Culture and history
Anangu traditional owners have looked after Uluru-Kata Tjuta National Park's landscape for tens of thousands of years. Tjukurpa (pronounced ‘chook-orr-pa’) is the foundation of Anangu culture. Just as a house needs to stand on strong foundations, so their way of life stands on Tjukurpa.
'Tjukurpa Katutja Ngarantja' | Tjukurpa above everything else
Since early European exploration, Anangu have tried to maintain their culture and country, often through tremendous odds. As roads and air travel opened up the once remote centre of our country, Uluru and Kata Tjuta’s peoples, landscapes, plants and animals all came under pressure from mining, pastoralism and tourism.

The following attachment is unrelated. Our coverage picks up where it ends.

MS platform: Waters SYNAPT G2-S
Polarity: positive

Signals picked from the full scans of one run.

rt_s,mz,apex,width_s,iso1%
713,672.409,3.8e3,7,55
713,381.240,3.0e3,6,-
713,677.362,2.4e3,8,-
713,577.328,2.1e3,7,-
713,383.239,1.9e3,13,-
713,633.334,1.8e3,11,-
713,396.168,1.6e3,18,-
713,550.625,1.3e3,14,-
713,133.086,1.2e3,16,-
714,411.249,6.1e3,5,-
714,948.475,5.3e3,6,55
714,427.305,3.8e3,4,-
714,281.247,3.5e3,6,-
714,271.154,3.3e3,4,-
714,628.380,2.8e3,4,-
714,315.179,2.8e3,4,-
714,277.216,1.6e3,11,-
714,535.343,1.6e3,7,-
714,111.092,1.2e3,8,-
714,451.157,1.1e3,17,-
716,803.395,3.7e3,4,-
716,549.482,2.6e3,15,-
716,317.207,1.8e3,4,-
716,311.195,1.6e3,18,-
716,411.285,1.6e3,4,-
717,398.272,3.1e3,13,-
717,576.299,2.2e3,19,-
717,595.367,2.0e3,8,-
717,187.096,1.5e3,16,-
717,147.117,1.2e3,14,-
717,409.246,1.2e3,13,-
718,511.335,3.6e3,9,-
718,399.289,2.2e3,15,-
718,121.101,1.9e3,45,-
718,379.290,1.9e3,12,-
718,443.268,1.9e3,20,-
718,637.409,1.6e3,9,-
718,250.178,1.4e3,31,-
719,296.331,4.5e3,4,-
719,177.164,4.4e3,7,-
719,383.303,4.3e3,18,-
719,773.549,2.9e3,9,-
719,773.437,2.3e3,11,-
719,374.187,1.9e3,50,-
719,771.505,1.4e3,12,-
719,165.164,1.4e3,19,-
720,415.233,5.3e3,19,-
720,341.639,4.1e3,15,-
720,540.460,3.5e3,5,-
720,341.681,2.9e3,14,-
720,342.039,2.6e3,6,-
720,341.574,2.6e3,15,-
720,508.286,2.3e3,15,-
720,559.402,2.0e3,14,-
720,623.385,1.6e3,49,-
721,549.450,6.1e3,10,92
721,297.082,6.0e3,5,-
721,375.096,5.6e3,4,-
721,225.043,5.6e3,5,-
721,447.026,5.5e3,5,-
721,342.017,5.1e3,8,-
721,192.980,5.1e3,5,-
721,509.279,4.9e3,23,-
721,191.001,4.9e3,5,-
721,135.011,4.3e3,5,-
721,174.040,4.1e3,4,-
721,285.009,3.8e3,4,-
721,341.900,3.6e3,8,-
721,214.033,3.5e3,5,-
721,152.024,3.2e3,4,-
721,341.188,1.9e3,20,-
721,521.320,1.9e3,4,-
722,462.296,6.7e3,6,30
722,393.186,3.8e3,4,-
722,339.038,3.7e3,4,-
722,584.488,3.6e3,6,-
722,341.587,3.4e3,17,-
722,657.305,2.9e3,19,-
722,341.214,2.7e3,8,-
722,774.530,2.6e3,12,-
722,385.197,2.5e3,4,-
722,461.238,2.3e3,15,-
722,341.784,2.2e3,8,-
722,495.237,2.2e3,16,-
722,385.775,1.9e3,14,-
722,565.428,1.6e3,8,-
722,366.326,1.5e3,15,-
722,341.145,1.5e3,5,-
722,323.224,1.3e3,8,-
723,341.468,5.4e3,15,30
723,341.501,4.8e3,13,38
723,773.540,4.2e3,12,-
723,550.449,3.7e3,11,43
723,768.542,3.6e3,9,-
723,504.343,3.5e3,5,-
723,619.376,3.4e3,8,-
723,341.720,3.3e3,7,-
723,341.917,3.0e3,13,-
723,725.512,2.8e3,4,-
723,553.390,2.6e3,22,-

We’ve compiled a series of timelines to give you an insight into Uluru and Kata Tjuta’s modern history, how it went from an unknown blank on most western maps in the 1870s to one of the most iconic national parks you can visit today.